How should I legally approach my child custody situation? 5 Answers as of March 01, 2011

I am currently in the process of a divorce. I have been separated from my wife for 2 years, which she was having an affair online and then proceeded to kick me out. Due to unfortunate circumstances, I had to take a job 115 miles away from her and my children because I was unable to find anything close by. I currently live with my girlfriend and our 10 month old son. My girlfriend also has two children from a previous marriage who stay with us during their visitation time. My daughter has accused my girlfriend's son of hitting her, he's 9 and she is 5. My wife has cut off all visitation to my two kids as long as my girlfriend's son is staying at our home. There is no police report, there were no visible signs or marks showing any type of abuse, I believe this can be chocked up to simple sibling type rivalry. My ex took my daughter to a pediatrician who stated that due to stress, my children should not come back to my home, even though he found nothing wrong. Now my wife is suing me for custody, stating that my kids cannot be around my girlfriend's son leaving me only one weekend visitation with my children a month and only from Saturday morning to Sunday. She has not allowed us to correct any issues in our home, by prohibiting my normal visitation which we have had in place for a year. Currently she lives at home with her mother and step-father, who combined make $10,000/month. She pays no rent or has any expenses of her own because her parents pay for everything, yet she is stating she wants me to pay $600/month in child support. She has a job, but claims she only makes $100/ month. I need help and advice. Is she legally able to request that my kids have no contact with my girlfriend's children? Is $600 a month for child support reasonable when she has no expenses that she pays herself? I currently make $13/hour and have my own household expenses as I pay rent, insurance (car), utilities and a family that I support 100%?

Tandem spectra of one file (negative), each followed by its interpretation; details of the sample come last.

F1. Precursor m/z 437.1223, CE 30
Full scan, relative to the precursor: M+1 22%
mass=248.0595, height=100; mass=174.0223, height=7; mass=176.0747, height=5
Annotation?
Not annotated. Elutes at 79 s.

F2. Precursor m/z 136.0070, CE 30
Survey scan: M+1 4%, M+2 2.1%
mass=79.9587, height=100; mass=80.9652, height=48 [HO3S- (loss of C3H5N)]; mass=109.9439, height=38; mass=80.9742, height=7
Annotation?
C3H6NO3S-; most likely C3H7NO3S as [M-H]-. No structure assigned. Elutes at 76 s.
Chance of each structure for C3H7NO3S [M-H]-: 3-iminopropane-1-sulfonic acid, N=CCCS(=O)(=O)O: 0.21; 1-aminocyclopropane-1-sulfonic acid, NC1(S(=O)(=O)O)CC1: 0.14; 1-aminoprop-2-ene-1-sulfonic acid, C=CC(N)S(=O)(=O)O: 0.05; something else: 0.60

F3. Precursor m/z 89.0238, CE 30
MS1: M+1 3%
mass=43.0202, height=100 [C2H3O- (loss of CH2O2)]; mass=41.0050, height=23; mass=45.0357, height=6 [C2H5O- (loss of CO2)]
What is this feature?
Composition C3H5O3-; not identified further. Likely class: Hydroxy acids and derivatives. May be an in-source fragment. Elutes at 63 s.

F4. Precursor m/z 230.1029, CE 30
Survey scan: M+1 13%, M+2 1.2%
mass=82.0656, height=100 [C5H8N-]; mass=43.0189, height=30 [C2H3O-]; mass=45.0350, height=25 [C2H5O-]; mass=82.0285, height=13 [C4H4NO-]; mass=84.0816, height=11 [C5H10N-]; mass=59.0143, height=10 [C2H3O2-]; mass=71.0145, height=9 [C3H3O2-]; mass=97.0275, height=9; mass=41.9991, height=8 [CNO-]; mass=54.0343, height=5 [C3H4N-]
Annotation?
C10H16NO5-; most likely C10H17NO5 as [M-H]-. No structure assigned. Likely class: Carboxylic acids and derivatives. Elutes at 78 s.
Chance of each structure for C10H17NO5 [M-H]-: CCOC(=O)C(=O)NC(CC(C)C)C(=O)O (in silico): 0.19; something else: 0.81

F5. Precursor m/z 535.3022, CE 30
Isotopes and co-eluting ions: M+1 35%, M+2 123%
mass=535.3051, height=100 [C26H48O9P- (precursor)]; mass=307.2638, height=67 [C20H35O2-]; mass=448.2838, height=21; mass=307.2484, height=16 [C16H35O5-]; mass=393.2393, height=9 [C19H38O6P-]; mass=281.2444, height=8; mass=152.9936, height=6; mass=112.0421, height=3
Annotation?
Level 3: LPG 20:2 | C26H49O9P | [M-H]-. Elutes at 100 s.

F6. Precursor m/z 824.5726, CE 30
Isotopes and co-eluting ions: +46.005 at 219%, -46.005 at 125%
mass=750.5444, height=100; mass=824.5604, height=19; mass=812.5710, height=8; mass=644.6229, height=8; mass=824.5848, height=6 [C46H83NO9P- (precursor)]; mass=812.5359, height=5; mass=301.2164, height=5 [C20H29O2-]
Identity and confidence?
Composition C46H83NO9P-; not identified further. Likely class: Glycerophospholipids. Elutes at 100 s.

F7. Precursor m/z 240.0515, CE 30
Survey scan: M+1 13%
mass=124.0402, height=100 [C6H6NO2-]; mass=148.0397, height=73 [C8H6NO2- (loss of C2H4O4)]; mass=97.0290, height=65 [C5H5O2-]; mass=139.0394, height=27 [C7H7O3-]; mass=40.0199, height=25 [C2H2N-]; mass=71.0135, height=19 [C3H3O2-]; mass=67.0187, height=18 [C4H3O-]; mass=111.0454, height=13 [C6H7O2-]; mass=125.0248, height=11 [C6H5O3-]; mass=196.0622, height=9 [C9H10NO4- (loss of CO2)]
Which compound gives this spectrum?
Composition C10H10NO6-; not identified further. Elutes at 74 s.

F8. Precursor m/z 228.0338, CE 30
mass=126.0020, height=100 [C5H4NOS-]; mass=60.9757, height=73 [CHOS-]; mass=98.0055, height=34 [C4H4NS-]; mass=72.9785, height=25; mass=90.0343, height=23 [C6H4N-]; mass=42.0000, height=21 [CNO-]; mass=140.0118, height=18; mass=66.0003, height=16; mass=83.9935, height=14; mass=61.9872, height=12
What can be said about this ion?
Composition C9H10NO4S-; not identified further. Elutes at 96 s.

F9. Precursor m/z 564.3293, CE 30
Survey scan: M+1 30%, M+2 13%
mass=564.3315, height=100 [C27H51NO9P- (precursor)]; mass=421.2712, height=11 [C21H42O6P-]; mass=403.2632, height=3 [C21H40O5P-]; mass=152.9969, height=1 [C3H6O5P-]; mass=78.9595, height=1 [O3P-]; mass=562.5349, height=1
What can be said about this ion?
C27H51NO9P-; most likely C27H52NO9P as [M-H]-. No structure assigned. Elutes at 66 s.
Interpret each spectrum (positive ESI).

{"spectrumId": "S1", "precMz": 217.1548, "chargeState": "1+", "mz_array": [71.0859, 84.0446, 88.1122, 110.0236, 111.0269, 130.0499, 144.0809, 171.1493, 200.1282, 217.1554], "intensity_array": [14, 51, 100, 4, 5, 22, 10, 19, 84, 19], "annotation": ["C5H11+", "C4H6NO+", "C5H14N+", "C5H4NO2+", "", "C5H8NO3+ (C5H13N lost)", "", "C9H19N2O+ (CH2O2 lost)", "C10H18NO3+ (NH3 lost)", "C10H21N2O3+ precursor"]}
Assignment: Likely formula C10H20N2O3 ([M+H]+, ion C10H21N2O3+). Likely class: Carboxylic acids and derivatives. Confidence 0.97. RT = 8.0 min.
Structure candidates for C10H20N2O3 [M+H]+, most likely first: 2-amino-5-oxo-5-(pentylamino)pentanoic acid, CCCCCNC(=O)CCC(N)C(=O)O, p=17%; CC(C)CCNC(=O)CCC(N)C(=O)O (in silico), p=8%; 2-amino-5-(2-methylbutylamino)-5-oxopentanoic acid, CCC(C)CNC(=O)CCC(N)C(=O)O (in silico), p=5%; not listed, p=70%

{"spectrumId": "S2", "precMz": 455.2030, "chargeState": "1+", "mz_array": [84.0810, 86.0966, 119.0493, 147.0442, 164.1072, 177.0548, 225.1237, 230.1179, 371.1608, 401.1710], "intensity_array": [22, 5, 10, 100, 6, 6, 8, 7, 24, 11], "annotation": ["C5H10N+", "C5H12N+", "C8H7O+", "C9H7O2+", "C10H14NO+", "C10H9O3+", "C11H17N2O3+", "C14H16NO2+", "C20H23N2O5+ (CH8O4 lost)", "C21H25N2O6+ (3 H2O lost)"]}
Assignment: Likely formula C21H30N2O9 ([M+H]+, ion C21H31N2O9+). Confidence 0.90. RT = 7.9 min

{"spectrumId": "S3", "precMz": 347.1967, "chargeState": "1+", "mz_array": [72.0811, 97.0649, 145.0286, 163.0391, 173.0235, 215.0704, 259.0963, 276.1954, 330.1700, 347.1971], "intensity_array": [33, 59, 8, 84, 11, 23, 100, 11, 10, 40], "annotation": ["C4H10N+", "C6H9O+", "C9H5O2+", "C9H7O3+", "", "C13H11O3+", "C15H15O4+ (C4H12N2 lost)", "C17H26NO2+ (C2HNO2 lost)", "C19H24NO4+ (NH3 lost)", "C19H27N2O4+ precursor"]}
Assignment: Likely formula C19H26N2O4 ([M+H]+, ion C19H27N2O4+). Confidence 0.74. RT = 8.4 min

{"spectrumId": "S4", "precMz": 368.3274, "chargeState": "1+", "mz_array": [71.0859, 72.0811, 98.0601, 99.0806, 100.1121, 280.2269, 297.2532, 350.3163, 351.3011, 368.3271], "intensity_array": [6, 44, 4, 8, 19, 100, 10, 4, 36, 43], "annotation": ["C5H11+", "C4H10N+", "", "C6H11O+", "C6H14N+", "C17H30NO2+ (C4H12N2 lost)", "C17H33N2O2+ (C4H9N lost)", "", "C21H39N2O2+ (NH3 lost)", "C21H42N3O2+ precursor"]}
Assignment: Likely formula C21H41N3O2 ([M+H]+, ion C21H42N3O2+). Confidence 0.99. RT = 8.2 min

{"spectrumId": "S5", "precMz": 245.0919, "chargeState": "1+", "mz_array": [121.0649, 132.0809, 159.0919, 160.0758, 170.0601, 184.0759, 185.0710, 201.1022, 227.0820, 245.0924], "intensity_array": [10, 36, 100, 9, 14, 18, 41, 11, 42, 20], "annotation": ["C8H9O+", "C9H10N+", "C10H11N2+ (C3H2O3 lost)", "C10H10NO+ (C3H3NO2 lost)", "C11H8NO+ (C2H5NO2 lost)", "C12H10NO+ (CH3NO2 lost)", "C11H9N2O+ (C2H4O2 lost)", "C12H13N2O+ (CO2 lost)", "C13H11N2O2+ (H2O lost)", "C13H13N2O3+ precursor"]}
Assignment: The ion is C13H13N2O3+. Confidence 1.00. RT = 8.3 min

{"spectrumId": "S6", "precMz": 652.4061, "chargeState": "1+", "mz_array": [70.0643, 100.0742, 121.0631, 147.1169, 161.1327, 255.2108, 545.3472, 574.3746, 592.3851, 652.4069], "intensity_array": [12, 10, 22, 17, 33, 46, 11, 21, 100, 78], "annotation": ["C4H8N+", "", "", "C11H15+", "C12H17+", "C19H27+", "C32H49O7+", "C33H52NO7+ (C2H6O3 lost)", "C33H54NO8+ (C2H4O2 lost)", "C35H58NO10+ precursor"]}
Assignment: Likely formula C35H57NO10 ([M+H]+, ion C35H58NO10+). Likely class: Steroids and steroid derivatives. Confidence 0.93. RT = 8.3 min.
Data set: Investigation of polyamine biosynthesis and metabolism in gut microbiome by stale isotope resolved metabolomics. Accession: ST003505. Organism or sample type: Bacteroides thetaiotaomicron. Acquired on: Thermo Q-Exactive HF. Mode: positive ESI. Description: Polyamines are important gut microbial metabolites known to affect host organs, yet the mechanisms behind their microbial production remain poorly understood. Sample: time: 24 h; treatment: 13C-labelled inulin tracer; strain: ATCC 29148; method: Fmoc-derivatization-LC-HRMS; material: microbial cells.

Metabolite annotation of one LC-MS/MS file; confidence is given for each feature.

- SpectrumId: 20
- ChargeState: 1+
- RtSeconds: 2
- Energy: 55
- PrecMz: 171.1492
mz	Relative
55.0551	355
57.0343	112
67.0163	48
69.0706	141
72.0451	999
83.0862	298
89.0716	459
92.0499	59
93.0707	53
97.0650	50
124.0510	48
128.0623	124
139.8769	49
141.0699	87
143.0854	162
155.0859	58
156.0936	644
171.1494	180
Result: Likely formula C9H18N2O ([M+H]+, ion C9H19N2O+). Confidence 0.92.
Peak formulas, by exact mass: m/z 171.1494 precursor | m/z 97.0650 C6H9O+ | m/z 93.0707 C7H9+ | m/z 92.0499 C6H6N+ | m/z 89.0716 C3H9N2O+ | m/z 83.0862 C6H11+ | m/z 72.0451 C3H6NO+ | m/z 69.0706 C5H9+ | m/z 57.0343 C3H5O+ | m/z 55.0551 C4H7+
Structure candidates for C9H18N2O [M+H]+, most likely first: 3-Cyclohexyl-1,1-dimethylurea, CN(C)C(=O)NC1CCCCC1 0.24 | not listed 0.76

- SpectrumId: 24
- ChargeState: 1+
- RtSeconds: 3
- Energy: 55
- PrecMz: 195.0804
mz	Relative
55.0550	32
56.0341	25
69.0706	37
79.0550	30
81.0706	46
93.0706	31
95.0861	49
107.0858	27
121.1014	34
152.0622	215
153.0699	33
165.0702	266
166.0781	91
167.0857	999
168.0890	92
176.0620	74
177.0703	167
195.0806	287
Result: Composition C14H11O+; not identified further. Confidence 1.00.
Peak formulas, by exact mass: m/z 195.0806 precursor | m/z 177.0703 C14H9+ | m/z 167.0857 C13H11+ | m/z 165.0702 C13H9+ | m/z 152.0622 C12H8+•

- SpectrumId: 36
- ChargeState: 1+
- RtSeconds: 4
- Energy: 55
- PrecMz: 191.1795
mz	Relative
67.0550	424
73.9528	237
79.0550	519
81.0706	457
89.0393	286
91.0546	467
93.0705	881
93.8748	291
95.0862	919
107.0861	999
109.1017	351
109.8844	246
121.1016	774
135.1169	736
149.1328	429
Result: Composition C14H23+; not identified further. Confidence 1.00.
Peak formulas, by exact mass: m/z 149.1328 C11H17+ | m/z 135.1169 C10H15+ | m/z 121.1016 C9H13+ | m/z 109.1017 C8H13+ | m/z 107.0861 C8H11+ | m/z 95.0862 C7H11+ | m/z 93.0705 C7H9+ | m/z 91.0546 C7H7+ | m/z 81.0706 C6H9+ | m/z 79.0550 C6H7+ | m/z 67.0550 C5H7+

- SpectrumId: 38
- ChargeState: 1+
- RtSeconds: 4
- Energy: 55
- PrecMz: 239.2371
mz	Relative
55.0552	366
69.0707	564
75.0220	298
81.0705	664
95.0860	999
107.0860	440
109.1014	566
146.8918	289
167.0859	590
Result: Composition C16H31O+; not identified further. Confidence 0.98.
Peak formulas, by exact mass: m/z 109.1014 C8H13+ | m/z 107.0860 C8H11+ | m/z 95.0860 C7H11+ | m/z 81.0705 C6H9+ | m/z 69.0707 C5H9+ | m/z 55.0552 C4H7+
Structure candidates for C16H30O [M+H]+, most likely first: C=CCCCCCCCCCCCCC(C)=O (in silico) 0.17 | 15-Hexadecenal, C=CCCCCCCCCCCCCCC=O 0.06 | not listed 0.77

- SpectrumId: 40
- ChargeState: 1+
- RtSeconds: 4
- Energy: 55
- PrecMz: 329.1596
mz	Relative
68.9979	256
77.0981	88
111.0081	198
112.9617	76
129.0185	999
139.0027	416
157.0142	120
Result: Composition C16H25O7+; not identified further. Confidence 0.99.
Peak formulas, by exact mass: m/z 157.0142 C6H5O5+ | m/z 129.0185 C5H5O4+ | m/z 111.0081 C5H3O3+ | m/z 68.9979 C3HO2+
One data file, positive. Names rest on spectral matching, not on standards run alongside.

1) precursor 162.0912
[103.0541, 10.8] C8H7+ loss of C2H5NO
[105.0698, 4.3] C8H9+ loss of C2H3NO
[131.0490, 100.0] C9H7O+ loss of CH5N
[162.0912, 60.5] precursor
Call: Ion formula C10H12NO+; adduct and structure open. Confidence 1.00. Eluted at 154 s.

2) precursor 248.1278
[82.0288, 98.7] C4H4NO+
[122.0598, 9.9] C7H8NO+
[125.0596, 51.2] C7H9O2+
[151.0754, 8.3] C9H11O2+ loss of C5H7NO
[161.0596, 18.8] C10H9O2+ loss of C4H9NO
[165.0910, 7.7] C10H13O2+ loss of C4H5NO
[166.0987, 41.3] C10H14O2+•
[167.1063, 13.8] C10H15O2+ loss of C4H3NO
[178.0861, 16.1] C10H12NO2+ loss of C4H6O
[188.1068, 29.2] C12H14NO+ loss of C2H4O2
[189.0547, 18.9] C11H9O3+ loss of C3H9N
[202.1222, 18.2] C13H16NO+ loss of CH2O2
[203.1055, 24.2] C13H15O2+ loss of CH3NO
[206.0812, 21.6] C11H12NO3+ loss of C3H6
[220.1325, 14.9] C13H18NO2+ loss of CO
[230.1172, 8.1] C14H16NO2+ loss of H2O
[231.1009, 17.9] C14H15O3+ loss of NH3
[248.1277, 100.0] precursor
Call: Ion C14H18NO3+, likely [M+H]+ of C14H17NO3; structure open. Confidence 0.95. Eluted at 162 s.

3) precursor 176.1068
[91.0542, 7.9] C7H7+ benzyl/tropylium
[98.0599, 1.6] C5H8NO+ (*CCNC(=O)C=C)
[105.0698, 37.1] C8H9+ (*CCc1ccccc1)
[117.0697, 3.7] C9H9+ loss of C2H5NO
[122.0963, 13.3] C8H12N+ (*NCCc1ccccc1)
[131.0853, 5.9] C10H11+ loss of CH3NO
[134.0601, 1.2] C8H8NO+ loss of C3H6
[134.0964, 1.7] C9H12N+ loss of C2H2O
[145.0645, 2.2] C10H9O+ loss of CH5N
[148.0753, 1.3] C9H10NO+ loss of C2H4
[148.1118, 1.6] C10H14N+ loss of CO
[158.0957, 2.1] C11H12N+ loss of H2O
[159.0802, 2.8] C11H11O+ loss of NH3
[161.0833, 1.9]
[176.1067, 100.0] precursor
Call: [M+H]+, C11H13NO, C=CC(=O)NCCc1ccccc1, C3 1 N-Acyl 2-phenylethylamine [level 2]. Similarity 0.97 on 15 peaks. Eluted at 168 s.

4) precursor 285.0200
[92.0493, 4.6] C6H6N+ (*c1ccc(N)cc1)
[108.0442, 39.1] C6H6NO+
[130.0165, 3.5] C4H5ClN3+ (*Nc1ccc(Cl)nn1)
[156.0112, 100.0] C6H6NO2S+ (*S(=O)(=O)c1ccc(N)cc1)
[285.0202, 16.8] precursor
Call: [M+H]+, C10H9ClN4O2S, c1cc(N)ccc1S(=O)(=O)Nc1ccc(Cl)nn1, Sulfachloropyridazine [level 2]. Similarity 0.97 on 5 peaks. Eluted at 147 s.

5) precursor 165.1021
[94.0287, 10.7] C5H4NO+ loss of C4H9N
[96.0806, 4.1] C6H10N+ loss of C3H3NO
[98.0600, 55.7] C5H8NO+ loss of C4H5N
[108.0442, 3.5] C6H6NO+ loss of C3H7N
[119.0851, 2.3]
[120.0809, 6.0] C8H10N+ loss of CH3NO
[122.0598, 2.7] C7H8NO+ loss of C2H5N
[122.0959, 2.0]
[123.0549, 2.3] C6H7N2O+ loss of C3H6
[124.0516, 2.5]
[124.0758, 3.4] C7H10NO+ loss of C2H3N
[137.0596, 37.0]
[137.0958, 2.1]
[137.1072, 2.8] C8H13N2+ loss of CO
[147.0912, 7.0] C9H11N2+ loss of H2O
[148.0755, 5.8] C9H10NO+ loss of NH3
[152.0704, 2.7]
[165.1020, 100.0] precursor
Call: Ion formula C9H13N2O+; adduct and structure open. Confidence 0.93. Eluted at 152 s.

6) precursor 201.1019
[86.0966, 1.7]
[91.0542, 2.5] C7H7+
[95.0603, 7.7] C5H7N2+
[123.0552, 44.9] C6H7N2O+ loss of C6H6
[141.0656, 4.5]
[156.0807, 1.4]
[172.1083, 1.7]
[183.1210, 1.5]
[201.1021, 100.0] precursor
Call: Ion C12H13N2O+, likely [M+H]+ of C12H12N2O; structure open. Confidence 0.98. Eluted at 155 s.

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Law Office of Curry & Westgate
Law Office of Curry & Westgate | Patrick Curry
You have lots of family law issues to deal with in your case. Hire a good family law attorney to assist you now. You have too much to lose if you do not hire an attorney.
Answer Applies to: California
Replied: 3/1/2011
Law Office of L. Paul Zahn
Law Office of L. Paul Zahn | Paul Zahn
With regard to your custody matter, generally, one party does not get to make unilateral decisions such as the one you have outlined. I would suggest that provided that you are capable of insuring your daughter's safety, you should receive reasonable visitation regardless of who is living with you. As for child support, it is a statute driven calculation which is dependent upon the relative earnings of the parties, the timeshare percentage for visitation, and other relevant factors. It is impossible to tell you how much, if anything, you should be paying, without more information. I would be happy to speak with you, run a basic calculation, and discuss your options with you. Please contact me for a free consultation.
Answer Applies to: California
Replied: 3/1/2011
Michael Rose Attorney at Law
Michael Rose Attorney at Law | Michael Rose
It is not her parents that are responsible for your children. A mother and father are the ones to support and care for their children. And you say that you have a family to take care of. Your children from your marriage need you to help take care of them. Expenses do not count when figuring support. You need an attorney to help you. If you can not afford it go to the court and ask to speak to the facilitators.
Answer Applies to: California
Replied: 3/1/2011
Pisarra and Grist
Pisarra and Grist | David T. Pisarra
You have an extremely difficult situation and I would recommend that you read my books on Divorce Strategy and Child Custody.
Answer Applies to: California
Replied: 3/1/2011
Diefer Law Group, P.C.
Diefer Law Group, P.C. | Abel Fernandez
You need to litigate this case in front of a judge. If your children are alleging they are being abused, this makes it hard on you.

But you need to go in front of the judge.
Answer Applies to: California
Replied: 3/1/2011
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